Socialism; as the revolutionary alternative to capitalism, is also a mode of production. The relation that people have to things and other people in socialism is that of common ownership of production and collective organization of society. In a socialist society class division and exploitation are abolished to create an egalitarian and democratic social order. Production is owned by all humans and the organization of social labor and societal affairs is done through democratic participation in assemblies and councils. There will in fact be no state owned enterprises in a socialist society because the state is the coercive mechanism that enforces and creates class division. With class society abolished the state has gone with it. The difference in people's lives is fundamental as each person has full control over the work they do, their means of subsistence, their community, and their world, in so far as it doesn't interfere with that of other people's.
There was no socialism in the communist states because the state and class society remained firmly in place. Instead of collective, social control over production, production was organized by and in the interest of high officials. Instead of collective, democratic participation in the organization of society, the state, as the coercive mechanism in the hands of the aforementioned high officials, enforced the power of the dominant class. The state, being a mechanism of class oppression, can not create socialism through the statification of the economy, as the experience of the communist states shows.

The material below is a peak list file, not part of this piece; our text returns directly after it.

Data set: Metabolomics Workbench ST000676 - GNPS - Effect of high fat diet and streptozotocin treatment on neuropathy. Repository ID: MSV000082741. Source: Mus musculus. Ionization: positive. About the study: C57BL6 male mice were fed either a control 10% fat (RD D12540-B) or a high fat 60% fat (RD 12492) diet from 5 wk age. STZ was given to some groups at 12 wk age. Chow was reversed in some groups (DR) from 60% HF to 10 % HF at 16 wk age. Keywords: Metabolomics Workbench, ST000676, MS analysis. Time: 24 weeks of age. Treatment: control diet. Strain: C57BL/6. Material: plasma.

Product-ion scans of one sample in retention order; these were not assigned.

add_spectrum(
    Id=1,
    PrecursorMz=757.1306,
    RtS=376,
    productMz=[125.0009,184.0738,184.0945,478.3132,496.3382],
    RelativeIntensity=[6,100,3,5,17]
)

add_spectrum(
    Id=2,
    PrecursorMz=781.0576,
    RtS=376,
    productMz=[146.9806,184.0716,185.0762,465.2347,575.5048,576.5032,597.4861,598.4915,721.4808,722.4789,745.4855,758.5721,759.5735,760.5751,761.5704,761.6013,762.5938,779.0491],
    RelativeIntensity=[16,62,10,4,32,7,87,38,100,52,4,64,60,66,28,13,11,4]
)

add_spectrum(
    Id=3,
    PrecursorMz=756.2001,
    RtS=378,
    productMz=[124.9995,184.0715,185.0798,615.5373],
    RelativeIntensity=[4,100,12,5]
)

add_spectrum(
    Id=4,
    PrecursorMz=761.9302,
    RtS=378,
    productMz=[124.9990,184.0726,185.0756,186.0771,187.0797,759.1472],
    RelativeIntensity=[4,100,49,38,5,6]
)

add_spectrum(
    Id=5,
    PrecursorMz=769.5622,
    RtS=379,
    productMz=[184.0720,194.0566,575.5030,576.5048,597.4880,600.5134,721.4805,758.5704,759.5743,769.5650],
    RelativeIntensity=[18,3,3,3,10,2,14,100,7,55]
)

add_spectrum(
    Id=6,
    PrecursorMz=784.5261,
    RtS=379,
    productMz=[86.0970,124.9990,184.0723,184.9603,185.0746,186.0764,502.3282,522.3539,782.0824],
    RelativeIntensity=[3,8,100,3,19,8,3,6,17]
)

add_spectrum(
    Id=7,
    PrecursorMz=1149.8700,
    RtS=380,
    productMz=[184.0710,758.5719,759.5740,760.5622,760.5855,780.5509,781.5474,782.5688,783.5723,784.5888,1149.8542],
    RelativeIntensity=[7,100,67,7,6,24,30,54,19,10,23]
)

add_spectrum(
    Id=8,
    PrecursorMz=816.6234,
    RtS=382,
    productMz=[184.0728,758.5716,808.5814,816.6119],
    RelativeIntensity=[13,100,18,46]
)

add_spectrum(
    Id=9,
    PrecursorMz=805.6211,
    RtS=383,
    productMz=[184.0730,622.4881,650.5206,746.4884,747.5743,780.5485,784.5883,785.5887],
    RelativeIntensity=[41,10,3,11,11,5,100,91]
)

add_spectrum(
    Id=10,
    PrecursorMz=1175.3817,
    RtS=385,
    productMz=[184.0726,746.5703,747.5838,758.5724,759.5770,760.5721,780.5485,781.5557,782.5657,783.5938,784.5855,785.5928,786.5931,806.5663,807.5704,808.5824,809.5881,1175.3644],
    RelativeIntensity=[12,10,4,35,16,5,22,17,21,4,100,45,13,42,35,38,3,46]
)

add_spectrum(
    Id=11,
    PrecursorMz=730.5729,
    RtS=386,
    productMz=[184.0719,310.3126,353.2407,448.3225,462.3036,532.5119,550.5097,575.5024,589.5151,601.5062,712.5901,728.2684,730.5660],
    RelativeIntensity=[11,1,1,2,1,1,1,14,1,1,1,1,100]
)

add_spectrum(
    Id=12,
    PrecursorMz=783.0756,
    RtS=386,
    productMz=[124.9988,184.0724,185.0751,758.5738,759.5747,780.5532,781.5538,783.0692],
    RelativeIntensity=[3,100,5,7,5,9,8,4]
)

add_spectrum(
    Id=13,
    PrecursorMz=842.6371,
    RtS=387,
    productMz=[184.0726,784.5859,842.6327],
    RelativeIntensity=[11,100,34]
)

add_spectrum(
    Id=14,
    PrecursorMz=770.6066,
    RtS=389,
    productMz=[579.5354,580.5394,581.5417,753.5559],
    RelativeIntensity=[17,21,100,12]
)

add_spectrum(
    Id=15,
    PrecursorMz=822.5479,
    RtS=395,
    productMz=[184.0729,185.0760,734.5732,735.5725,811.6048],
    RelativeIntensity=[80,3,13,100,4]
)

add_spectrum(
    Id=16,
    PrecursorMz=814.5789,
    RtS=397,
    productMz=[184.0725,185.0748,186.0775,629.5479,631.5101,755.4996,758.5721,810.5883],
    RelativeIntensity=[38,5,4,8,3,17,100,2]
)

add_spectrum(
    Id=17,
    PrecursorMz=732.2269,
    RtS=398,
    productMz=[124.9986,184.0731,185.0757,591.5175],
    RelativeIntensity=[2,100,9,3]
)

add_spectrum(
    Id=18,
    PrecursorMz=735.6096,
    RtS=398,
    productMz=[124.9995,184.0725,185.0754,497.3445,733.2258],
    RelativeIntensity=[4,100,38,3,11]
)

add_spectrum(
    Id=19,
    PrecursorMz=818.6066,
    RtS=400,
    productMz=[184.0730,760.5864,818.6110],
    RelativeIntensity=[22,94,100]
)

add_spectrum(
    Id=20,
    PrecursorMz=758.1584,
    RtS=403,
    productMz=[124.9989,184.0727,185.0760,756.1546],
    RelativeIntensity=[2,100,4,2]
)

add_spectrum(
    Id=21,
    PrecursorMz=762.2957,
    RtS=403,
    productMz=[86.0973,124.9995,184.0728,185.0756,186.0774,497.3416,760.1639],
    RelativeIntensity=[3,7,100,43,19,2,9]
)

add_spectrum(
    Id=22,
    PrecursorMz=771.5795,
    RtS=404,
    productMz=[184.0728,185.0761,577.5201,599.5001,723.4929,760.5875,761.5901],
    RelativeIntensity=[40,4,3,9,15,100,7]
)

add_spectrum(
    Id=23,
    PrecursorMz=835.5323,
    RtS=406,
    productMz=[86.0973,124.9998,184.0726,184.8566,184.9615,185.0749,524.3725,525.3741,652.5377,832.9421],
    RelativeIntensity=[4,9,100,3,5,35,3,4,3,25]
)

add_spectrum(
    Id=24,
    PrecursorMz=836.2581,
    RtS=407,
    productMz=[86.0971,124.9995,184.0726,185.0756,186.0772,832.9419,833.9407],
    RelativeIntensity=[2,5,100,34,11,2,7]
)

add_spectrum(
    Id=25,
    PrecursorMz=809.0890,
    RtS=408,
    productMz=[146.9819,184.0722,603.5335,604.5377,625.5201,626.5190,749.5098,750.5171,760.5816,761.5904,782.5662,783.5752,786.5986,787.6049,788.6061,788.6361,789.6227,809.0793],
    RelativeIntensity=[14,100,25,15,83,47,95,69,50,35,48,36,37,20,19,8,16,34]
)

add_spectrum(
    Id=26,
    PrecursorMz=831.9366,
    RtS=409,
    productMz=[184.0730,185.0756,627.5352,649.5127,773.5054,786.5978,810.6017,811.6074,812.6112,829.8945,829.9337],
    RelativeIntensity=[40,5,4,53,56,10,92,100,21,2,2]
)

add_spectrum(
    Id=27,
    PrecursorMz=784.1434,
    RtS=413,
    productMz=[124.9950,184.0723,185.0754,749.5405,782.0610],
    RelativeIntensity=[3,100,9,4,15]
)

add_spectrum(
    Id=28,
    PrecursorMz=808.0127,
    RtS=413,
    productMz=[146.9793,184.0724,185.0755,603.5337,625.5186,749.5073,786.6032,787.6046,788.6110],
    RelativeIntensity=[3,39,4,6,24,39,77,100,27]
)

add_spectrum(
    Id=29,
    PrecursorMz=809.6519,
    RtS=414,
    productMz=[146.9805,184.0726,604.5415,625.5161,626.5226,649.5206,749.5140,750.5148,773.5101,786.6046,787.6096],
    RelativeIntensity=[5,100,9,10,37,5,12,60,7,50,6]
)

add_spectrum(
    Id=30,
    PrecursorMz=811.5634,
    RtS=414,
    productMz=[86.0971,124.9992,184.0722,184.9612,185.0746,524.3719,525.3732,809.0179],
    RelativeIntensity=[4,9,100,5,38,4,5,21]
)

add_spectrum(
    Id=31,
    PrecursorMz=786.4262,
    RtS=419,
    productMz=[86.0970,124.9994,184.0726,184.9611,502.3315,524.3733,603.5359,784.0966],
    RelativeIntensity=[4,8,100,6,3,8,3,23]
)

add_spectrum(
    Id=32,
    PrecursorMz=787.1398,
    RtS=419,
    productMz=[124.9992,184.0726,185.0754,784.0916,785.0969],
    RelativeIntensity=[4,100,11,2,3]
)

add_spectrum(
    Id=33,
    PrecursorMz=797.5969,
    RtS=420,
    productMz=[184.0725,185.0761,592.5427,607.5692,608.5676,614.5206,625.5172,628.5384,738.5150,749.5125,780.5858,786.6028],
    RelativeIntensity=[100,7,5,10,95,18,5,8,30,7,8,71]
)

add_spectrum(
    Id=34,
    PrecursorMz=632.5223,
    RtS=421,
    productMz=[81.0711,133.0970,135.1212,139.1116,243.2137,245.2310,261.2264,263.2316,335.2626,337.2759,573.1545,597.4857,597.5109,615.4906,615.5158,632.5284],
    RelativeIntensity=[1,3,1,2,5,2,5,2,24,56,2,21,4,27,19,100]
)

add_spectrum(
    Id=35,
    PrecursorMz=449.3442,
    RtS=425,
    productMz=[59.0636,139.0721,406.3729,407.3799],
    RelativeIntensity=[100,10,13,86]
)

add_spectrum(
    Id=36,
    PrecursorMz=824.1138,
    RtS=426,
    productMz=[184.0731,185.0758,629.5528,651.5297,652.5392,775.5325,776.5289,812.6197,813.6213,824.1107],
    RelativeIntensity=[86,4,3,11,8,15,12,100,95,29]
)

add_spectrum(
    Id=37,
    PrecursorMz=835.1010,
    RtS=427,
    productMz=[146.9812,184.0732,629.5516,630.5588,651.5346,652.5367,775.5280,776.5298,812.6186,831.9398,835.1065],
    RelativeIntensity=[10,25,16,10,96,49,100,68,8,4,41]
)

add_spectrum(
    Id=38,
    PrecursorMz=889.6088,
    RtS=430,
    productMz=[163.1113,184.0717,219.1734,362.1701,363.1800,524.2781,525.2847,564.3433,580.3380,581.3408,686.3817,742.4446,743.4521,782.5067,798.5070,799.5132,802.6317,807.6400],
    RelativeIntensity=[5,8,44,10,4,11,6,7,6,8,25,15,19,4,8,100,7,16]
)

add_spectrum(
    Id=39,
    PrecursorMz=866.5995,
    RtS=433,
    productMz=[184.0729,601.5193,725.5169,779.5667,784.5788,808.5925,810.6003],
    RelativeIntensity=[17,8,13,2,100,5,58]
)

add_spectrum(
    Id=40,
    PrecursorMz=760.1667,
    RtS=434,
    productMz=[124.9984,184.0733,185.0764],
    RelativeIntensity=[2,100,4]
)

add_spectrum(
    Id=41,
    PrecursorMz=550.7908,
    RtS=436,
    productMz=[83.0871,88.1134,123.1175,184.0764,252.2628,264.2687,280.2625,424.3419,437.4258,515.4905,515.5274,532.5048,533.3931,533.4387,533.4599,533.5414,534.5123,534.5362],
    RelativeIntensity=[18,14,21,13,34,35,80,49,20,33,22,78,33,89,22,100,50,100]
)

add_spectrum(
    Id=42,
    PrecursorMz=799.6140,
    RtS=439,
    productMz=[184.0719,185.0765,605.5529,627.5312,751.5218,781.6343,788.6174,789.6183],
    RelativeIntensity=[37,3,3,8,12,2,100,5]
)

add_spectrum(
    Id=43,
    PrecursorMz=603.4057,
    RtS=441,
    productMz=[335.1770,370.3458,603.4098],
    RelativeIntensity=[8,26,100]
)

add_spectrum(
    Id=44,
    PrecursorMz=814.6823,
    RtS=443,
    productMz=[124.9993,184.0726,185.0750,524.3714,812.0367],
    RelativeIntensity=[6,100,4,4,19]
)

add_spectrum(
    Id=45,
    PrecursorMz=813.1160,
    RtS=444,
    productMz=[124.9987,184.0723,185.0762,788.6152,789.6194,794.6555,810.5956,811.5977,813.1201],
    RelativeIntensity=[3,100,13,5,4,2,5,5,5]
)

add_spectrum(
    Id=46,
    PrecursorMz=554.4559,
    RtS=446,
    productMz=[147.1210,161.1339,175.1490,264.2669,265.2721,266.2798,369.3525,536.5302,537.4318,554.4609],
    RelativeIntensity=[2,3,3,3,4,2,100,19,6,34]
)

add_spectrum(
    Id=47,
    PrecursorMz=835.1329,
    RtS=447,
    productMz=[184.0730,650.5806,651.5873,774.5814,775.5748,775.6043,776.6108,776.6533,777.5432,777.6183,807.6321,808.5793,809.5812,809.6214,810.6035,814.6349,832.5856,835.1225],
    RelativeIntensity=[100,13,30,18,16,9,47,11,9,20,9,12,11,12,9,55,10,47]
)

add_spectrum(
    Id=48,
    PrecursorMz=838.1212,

The statification of the economy in a capitalist society doesn't even get rid of capitalism. Even if every enterprise in your national economy is a state owned enterprise, the world system is still capitalism. This means that your state owned enterprises and your statified economy must now take on capitalist accumulation. In the communist states this kind of "state-capitalism" produced extremely bureaucratic, military, and dictatorial apparatuses, as is typically the outcome of direct state accumulation of capital. What determines capitalism vs socialism is the mode of production, distribution, and social labor, not formal legal property norms.
1. Surplus value is the product produced by workers which is then extracted by the capitalist firm and sold as a mass of commodities, it is by nature above the quantity of product needed to sustain the workers' survival.
2. Marx, Marxism-Leninism, and Socialist Experiences in the Modern World-System, I. Wallerstein
State-Capitalism: The Wages System Under New Management, Buick and Crump
Introduction To World Systems Analysis, I. Wallerstein